Skip to main content

GV Now

Students thank couple responsible for scholarship programs

  • group of people standing outside
  • three people at table laughing
  • man shaking hands with student
  • woman at podium
  • woman at podium
  • woman and man seated in front row

Posted on October 14, 2019

More than 100 Grand Valley students met and thanked the Detroit couple responsible for helping to fund their education during an event October 14 at the L. William Seidman Center on the Pew Grand Rapids Campus.

Bob and Ellen Thompson and the Thompson Foundation have funded Grand Valley's largest scholarship program since 2011. The Thompson Working Family Scholarship targets working families who struggle financially to send their children to college. More than 700 Grand Valley students have received TWFS since the program's inception. 

Cohorts of students who receive TWFS must reach an 80 percent graduation rate within six years. In 2017, the Thompsons expanded the reach by offering $5,000 annual scholarships to 125 students, including 25 transfers from Michigan community colleges. 

Brianna Smith, a senior from West Olive who is majoring in biology, said receiving a TWFS has significantly reduced her debt. 

"The Thompsons have a special place in my heart," Smith said. "I do not have much college debt. I've been very lucky and very blessed to receive this scholarship."

The scholarship program requires students to write an essay when they apply. Smith saw that as an opportunity to say thank you to her mother, Jennifer Rubelman, who at times worked multiple jobs as a single parent and head of household.

"The essay was my opportunity to honor my mom and everything she has done for me," Smith said. "She worked multiple jobs before going back to school full time, sometimes getting three hours of sleep a night so that I can get to college."

President Philomena V. Mantella told the students who received the scholarship they have been set up for success in part because of the Thompsons. Stipulations of the TWFS include a match from the university and academic services to support students.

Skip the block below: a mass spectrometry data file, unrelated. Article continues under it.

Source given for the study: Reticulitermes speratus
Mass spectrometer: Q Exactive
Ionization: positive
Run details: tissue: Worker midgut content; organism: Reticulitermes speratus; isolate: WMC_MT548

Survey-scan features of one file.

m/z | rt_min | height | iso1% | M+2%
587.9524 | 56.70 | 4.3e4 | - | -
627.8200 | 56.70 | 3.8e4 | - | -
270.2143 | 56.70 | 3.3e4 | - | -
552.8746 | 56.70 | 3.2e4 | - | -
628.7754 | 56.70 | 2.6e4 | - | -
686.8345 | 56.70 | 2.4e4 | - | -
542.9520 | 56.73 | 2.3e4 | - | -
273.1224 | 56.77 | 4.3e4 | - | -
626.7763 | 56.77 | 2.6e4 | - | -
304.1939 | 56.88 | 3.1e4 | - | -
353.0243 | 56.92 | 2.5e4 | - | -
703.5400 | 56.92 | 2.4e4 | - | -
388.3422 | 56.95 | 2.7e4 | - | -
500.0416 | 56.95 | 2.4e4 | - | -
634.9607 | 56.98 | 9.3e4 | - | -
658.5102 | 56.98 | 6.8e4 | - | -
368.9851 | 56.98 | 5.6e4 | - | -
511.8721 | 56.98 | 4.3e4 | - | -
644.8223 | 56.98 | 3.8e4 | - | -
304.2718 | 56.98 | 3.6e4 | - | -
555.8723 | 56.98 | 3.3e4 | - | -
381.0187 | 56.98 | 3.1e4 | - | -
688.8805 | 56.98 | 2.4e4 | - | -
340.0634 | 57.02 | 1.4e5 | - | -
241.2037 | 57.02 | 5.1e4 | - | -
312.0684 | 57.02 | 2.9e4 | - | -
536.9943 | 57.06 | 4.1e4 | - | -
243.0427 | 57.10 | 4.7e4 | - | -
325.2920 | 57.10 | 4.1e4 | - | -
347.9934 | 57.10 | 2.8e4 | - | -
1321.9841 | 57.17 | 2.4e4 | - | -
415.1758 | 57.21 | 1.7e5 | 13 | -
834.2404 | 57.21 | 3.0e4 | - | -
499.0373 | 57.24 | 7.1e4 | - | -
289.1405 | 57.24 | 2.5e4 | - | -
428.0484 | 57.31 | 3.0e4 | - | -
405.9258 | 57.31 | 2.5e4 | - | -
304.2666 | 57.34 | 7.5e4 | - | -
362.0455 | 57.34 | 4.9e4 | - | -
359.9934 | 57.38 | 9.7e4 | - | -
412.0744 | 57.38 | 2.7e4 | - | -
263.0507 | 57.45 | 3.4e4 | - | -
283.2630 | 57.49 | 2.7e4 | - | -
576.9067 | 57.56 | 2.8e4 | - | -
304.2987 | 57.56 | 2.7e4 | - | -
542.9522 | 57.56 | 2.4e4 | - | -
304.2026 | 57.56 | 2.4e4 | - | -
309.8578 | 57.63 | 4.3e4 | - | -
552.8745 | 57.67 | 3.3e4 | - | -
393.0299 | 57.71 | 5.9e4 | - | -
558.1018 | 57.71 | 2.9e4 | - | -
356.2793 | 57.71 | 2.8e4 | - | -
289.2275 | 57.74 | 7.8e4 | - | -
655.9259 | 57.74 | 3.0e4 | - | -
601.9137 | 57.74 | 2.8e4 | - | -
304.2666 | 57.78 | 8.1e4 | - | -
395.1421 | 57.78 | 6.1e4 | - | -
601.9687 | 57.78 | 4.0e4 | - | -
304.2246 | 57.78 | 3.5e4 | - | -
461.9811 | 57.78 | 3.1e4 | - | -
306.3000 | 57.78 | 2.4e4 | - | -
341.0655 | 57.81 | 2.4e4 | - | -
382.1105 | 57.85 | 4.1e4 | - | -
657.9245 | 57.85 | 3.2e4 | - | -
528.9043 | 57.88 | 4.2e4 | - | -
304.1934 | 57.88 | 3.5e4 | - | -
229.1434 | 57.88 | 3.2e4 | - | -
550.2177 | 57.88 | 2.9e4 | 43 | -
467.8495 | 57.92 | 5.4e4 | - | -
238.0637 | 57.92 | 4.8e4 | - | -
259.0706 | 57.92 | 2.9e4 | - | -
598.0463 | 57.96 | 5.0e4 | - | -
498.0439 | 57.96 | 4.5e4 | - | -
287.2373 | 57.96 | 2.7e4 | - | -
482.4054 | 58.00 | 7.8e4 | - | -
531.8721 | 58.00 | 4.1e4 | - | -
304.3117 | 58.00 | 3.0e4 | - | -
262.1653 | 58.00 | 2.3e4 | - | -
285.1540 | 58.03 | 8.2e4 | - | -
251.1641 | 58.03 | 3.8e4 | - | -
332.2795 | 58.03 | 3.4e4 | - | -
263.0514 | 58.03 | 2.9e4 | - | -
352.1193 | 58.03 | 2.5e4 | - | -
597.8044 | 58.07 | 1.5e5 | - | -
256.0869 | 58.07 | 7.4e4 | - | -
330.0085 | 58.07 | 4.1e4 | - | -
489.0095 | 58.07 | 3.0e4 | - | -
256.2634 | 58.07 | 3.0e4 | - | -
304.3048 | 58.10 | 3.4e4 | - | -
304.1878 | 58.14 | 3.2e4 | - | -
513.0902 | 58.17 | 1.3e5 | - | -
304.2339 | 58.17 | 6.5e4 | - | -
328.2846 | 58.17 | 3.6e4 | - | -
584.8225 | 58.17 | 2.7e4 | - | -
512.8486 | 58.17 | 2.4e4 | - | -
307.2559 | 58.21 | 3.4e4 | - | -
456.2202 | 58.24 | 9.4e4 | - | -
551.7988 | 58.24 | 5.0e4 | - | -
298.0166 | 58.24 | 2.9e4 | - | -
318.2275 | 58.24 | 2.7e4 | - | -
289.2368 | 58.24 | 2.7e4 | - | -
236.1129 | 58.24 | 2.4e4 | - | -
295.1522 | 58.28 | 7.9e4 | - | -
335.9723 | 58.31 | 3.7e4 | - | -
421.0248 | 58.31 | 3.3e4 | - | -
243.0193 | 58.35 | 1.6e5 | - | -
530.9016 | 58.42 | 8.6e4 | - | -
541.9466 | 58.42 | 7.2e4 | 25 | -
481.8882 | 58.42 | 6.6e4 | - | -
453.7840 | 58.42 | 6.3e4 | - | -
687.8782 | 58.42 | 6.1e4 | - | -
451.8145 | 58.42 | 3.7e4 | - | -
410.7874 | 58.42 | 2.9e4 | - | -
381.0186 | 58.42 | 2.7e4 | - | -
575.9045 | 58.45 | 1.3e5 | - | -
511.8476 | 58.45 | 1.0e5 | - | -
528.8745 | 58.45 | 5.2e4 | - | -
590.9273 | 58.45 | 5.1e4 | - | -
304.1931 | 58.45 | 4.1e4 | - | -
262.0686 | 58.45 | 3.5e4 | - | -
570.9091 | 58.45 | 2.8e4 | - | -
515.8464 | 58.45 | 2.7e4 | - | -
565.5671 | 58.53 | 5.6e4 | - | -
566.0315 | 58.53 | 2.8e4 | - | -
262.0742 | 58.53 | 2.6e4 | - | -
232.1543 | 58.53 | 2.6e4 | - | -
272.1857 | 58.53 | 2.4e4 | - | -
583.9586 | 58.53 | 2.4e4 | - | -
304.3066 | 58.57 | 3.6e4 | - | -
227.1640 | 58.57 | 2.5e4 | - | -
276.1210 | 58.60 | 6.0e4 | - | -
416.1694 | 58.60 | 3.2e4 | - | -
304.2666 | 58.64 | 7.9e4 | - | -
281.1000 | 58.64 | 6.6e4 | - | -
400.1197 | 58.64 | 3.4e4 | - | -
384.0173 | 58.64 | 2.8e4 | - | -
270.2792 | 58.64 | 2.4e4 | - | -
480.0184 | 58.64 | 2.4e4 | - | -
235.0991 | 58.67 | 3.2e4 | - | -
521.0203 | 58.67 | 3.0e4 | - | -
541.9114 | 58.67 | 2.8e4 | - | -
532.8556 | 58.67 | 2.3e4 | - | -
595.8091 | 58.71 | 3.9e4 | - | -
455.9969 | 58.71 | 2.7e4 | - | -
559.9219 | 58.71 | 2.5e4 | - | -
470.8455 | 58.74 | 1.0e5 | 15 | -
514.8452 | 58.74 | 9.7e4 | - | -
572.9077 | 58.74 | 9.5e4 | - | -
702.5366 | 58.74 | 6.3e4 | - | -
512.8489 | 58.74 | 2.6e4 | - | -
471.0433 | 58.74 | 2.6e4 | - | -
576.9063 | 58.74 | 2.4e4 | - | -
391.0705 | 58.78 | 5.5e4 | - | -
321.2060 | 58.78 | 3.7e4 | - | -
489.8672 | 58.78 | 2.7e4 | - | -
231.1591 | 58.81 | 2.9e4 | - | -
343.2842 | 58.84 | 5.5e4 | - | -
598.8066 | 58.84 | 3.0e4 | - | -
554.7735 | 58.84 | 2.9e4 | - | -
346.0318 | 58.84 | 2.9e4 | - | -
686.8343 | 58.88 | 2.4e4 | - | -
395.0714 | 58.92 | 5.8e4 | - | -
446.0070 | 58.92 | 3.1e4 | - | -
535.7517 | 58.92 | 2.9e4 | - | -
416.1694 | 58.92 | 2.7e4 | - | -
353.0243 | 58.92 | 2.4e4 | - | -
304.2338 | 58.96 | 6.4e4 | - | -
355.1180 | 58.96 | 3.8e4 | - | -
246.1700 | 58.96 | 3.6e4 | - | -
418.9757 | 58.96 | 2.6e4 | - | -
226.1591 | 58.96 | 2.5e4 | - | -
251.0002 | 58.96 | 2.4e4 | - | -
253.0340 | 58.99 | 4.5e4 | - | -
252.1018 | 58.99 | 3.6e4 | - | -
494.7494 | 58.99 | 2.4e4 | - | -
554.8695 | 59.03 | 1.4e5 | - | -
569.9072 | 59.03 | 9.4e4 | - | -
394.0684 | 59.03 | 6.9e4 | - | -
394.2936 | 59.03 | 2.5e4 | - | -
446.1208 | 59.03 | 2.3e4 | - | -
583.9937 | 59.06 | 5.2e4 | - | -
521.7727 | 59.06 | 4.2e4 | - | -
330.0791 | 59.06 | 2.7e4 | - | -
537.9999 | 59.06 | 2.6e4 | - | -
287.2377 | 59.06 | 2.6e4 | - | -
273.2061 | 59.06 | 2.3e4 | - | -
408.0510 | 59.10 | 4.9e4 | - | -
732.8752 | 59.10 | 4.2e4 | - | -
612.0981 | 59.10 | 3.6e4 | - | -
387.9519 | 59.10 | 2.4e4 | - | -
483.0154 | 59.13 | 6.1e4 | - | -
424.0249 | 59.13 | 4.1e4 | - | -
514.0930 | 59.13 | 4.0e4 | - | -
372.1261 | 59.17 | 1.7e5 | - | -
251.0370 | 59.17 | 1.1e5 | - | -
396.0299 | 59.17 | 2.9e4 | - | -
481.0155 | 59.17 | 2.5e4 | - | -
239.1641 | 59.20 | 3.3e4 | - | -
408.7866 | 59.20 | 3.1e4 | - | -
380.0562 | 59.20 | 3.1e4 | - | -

"I want you to really feel both the opportunity and joy, and the responsibility as you sit here today," Mantella said. "I want us to thank the Thompsons and the foundation for their generosity and for their program design because your probability for success is way up there now."

Lynn "Chick" Blue, vice president for Enrollment Development, is responsible for facilitating the program and maintaining relationships with the couple and the foundation. Blue said the scholarship fills the gap working families find when funding education. 

The Thompsons and the Thompson Foundation have another scholarship program at Grand Valley that began in 2008 and focuses on assisting students from Detroit's University Preparatory Academy.

Bob Thompson addressed the scholars briefly. He credited his wife, Ellen, with bringing forth the idea of assisting students from working families. He also advised students to work hard, enjoy college, make lifelong friends and help others.

"We help others. You also can help others without spending any money," he said. "You can do things to help others, one-on-one, and make it happen. You're almost obligated by me to do that. Do what you can and someday I hope you'll look back and say, 'This changed my life.'" 

The Thompsons sold their asphalt company, Thompson-McCully, in 1999. Their focus on opening access to education for working families comes largely from their relationships with employees who used to work at their asphalt company.

The Thompsons have established similar scholarship programs at Ferris State and Saginaw Valley State universities, and at Bowling Green State University in Ohio (their alma mater).